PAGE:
'Urgent need' to help 'rebuild language provision' at FE colleges, researchers from QUB say
THERE is an "urgent need" to help "rebuild language provision" at Further Education colleges, researchers from Queen's University Belfast have found.
In the first study of its kind, experts examined the provision and uptake of languages in the FE sector in the UK, including Northern Ireland.
Their report, Languages Provision in Further Education which has been published by the British Academy, sounds a stark warning about the state of language provision in the FE sector.
It highlights severe underinvestment that has led to a substantial number of FE colleges having no languages provision as well as a widespread lack of appropriate vocational qualifications.
Dr Ian Collen, senior lecturer in Modern Languages Education (PGCE) at Queen’s and one of the report’s authors, said their "research evidence indicates sustained inequality in language provision over the past 20 years in UK further education".
"Our researchers have met passionate language learners and tutors in the FE sector, but their voices have rarely been heard," he said.
"The dearth of research shows how little is known about the sector. There is an urgent need for a forward-looking strategy to rebuild language provision, not only for the UK’s economic benefit but also to enable greater social cohesion and intercultural understanding within and beyond our frontiers."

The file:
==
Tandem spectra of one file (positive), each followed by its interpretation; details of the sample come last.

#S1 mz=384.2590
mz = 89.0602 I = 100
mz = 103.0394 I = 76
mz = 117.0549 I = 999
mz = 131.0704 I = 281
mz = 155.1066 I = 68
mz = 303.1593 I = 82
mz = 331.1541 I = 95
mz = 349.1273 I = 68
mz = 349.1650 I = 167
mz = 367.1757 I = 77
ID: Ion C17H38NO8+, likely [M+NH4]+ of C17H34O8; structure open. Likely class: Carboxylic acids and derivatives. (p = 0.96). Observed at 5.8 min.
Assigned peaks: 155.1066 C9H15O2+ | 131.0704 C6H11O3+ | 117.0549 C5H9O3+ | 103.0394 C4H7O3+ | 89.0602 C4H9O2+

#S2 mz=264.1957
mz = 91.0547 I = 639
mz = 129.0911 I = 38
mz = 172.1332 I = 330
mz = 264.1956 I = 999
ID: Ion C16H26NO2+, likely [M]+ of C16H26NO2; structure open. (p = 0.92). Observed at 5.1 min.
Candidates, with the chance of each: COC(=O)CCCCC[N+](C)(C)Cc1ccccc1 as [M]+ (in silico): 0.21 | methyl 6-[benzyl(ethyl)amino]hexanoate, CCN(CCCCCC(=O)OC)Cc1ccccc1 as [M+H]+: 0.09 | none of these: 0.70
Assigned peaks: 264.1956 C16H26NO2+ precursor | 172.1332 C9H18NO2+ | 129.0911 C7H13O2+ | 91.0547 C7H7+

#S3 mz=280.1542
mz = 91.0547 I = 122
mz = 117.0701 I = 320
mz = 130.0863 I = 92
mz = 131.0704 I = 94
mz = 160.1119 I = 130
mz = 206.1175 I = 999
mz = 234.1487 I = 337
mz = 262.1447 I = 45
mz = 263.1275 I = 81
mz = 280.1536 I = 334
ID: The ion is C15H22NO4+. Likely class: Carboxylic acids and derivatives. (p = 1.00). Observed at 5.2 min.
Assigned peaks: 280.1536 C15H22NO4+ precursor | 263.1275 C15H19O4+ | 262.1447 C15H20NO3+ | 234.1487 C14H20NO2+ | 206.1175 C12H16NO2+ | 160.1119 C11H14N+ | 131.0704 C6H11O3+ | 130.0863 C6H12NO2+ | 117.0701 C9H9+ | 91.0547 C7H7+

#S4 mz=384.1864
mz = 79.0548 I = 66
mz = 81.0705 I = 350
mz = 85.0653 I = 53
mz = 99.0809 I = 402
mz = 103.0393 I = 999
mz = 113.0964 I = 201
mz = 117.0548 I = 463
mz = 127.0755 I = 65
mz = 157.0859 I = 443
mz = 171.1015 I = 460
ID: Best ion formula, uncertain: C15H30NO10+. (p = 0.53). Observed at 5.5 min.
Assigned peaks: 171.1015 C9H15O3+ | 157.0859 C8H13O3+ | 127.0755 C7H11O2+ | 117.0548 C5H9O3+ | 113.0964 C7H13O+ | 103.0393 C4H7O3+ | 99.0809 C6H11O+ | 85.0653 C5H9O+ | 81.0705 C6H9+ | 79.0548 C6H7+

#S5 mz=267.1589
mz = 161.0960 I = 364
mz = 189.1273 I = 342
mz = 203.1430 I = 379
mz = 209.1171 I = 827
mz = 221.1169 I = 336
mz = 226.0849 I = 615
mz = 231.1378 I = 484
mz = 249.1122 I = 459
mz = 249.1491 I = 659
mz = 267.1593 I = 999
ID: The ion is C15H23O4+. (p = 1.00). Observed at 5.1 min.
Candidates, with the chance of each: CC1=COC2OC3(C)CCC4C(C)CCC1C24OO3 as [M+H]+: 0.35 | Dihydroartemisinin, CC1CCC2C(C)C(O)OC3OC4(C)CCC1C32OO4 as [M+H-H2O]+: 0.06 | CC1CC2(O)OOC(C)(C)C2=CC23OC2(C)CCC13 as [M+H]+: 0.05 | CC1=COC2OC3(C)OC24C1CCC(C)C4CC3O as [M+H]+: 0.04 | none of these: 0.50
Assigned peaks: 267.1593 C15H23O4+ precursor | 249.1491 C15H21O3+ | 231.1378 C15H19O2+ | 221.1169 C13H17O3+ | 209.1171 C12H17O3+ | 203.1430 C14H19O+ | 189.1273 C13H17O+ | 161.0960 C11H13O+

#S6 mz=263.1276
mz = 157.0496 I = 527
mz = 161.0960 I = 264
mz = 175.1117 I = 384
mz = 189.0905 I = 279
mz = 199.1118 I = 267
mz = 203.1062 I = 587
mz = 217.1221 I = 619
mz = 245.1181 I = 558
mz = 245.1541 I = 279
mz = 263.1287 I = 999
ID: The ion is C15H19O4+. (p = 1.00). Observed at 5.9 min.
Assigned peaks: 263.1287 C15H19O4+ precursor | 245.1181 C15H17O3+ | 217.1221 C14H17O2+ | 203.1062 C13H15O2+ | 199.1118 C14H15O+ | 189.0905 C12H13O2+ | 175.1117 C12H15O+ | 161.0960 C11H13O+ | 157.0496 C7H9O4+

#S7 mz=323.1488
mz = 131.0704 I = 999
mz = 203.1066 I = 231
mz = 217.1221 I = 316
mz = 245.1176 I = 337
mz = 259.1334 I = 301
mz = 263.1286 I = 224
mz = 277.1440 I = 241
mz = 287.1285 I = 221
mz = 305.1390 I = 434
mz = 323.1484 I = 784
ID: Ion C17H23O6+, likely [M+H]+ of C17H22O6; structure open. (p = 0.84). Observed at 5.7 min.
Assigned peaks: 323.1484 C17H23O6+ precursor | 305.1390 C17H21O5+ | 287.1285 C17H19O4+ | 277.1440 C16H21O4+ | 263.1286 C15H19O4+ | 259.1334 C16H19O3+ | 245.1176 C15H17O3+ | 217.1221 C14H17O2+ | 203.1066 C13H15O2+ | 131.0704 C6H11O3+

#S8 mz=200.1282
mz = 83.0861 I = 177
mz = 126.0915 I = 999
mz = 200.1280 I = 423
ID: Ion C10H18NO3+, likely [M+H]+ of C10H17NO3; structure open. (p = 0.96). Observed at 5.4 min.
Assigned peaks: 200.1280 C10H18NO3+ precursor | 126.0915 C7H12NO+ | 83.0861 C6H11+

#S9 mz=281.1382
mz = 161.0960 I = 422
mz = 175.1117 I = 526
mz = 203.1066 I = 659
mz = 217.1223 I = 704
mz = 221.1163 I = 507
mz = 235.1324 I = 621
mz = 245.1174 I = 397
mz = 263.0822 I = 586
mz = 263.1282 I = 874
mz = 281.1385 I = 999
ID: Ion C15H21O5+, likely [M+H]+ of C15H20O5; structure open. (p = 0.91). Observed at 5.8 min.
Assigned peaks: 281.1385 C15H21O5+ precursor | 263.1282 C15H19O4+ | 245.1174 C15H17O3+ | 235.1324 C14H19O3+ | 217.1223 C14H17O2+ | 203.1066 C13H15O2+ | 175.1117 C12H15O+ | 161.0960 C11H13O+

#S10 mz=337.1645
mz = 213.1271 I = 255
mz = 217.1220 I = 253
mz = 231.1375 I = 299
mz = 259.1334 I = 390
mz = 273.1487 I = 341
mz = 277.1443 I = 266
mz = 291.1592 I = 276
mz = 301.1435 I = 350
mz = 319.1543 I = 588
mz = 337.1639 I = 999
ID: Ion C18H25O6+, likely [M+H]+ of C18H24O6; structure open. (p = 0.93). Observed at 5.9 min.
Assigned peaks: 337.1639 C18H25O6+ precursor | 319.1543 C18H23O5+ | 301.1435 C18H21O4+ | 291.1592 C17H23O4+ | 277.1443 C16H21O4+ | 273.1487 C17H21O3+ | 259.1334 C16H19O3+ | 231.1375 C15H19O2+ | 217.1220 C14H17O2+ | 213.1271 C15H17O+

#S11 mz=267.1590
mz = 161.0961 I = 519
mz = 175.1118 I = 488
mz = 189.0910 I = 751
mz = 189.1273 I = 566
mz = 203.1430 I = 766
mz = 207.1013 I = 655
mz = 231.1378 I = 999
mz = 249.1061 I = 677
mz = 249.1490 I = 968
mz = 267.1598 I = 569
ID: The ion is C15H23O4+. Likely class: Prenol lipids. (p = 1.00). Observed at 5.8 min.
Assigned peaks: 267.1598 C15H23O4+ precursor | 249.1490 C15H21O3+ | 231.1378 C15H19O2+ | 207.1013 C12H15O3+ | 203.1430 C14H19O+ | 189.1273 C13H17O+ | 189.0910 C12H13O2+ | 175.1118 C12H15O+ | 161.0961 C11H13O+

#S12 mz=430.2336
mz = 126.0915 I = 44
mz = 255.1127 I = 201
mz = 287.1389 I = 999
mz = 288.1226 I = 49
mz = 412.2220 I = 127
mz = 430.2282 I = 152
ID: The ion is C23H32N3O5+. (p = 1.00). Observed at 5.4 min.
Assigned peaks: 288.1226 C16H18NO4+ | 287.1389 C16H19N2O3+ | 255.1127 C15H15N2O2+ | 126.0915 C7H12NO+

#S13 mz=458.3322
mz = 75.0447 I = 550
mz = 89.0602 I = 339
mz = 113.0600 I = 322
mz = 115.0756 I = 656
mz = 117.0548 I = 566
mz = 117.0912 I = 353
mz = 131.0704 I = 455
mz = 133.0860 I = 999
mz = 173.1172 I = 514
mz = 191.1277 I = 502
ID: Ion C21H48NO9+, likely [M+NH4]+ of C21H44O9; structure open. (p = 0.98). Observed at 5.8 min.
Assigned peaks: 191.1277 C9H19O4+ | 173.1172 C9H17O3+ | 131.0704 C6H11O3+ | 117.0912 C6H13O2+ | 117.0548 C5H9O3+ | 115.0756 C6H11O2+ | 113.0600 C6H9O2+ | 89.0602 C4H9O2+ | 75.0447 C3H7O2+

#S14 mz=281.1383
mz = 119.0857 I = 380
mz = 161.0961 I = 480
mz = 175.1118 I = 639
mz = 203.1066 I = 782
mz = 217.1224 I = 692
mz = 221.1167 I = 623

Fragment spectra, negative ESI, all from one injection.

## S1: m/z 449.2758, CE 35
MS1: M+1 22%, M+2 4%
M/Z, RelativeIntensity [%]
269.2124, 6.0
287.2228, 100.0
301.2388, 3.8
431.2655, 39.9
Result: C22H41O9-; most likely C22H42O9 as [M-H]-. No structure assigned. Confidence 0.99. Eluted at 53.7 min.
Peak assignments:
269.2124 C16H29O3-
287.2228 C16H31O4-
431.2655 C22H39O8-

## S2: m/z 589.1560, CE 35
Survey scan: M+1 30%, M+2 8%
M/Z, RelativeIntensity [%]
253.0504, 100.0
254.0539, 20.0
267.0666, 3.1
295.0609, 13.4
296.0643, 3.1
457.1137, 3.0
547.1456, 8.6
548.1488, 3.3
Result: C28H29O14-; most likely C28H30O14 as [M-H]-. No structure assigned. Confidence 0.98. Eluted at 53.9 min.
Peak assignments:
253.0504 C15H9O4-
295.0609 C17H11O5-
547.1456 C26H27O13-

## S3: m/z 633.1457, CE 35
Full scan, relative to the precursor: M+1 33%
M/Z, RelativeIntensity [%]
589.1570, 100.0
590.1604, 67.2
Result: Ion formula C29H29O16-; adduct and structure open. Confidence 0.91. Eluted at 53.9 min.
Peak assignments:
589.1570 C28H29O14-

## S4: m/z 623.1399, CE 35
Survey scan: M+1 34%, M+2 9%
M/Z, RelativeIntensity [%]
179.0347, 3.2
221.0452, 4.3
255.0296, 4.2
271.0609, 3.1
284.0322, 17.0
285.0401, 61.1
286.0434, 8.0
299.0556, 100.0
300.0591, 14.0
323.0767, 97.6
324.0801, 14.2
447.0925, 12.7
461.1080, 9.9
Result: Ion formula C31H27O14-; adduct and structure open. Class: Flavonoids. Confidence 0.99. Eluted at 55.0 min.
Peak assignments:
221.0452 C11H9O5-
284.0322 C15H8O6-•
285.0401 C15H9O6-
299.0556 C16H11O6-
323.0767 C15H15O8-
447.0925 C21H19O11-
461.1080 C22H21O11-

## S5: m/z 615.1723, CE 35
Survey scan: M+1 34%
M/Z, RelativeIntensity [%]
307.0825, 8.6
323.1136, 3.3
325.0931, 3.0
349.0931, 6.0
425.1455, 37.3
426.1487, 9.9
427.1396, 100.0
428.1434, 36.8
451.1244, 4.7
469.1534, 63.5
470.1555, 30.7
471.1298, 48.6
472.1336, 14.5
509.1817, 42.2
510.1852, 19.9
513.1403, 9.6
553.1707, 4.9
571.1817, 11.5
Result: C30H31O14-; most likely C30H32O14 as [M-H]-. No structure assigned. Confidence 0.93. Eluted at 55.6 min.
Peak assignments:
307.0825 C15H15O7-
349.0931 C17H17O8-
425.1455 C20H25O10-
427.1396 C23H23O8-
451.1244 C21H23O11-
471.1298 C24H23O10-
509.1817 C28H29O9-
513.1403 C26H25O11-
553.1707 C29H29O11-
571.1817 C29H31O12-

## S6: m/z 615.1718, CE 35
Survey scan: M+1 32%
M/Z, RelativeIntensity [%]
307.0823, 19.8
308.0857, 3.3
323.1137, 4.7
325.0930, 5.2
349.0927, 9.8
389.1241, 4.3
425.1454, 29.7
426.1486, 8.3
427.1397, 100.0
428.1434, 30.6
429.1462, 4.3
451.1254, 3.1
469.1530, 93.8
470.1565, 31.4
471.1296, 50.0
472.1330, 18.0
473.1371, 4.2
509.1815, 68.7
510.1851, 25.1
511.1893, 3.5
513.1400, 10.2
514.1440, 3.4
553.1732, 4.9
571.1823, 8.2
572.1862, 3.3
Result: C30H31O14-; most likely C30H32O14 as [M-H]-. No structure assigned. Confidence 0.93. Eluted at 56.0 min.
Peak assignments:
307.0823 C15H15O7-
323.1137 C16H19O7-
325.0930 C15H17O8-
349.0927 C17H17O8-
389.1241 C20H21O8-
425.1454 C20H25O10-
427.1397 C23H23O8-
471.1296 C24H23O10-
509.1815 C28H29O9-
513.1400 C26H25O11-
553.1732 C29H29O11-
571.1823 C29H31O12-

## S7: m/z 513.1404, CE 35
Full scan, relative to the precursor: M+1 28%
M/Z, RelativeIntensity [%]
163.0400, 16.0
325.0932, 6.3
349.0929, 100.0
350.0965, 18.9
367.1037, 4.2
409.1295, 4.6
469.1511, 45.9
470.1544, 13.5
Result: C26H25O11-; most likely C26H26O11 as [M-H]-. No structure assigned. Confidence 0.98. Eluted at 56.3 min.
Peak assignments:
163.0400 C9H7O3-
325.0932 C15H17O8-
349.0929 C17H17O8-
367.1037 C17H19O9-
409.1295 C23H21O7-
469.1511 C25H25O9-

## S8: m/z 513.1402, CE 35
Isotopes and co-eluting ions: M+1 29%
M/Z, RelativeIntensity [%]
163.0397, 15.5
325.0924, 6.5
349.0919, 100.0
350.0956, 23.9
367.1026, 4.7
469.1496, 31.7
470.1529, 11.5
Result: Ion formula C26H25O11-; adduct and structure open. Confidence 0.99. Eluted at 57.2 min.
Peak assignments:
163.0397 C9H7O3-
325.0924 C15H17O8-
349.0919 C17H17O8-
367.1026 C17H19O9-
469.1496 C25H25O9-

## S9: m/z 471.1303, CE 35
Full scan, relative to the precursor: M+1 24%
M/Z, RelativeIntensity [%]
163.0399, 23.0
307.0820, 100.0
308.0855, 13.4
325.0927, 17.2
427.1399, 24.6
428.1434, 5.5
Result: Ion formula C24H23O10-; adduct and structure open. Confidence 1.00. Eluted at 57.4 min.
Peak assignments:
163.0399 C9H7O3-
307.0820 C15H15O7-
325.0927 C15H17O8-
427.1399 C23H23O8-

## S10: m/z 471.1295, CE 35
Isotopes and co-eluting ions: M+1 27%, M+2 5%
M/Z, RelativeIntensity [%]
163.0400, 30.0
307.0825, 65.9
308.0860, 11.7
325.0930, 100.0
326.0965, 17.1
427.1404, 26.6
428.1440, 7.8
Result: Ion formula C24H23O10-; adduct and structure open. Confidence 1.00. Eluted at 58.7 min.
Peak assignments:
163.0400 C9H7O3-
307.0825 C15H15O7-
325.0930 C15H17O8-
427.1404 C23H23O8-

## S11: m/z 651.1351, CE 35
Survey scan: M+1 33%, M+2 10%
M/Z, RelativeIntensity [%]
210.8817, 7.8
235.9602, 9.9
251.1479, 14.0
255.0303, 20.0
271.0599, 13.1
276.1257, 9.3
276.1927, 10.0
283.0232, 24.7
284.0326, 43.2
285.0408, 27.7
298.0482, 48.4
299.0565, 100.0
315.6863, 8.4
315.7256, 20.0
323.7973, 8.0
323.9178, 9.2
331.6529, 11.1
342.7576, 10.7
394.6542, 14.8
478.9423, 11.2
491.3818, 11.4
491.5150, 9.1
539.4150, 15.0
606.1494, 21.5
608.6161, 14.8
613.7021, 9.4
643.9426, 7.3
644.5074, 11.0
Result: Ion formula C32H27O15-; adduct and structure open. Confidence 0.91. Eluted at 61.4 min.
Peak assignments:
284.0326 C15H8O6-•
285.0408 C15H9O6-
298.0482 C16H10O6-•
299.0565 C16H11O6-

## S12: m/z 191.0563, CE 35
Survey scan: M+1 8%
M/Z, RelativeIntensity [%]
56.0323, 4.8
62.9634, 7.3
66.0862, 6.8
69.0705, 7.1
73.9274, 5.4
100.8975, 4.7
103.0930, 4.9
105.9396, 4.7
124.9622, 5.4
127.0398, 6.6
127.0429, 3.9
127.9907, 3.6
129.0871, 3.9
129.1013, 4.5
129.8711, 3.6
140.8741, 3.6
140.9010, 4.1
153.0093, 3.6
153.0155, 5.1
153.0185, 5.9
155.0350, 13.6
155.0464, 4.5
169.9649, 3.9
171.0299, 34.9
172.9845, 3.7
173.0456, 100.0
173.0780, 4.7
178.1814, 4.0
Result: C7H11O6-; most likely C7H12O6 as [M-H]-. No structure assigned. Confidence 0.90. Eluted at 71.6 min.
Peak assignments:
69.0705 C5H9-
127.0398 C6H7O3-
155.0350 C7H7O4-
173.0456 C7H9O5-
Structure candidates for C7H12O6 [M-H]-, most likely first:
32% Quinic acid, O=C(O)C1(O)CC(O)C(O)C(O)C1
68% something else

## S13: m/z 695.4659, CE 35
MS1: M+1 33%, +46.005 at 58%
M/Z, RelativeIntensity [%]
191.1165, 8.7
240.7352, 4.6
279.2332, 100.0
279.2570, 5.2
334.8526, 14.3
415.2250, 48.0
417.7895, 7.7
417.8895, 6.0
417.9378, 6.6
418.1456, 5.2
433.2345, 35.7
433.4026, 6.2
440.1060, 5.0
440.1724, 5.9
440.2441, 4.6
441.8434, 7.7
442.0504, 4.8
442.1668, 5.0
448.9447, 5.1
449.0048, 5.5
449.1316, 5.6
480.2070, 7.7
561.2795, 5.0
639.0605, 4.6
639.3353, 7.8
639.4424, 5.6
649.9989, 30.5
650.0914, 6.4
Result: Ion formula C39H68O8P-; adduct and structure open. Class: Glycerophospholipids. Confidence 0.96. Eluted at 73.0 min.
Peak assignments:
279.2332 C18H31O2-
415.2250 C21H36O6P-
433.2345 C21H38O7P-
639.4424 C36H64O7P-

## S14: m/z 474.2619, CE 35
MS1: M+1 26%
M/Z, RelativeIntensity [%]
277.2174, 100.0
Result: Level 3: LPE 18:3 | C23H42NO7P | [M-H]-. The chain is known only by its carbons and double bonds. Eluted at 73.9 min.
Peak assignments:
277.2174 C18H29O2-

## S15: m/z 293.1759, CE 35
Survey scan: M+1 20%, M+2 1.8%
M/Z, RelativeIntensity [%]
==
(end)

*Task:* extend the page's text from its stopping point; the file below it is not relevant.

Reseachers have made recommendations including increasing cooperation between colleges and sectors and also establishing links between schools, FE colleges and higher education.
Professor Neil Kenny, lead fellow for languages from the British Academy, said the findings "highlight worrying trends in language learning provision throughout further education in the UK".
"Without appropriate action, we risk entrenching regional disparities," he said.
"The UK has the potential to do far better with language learning. The British Academy and others have shown the multiple benefits of language learning - economic, cultural, societal, cognitive - and how to achieve them. Further education has a particular contribution to make, including through the vocational language skills and the inter-cultural agility needed by sectors ranging from trade to tourism.
"Governments across the UK should now pro-actively support further education in playing that role, including through regional networks linking FE languages provision to local universities and businesses."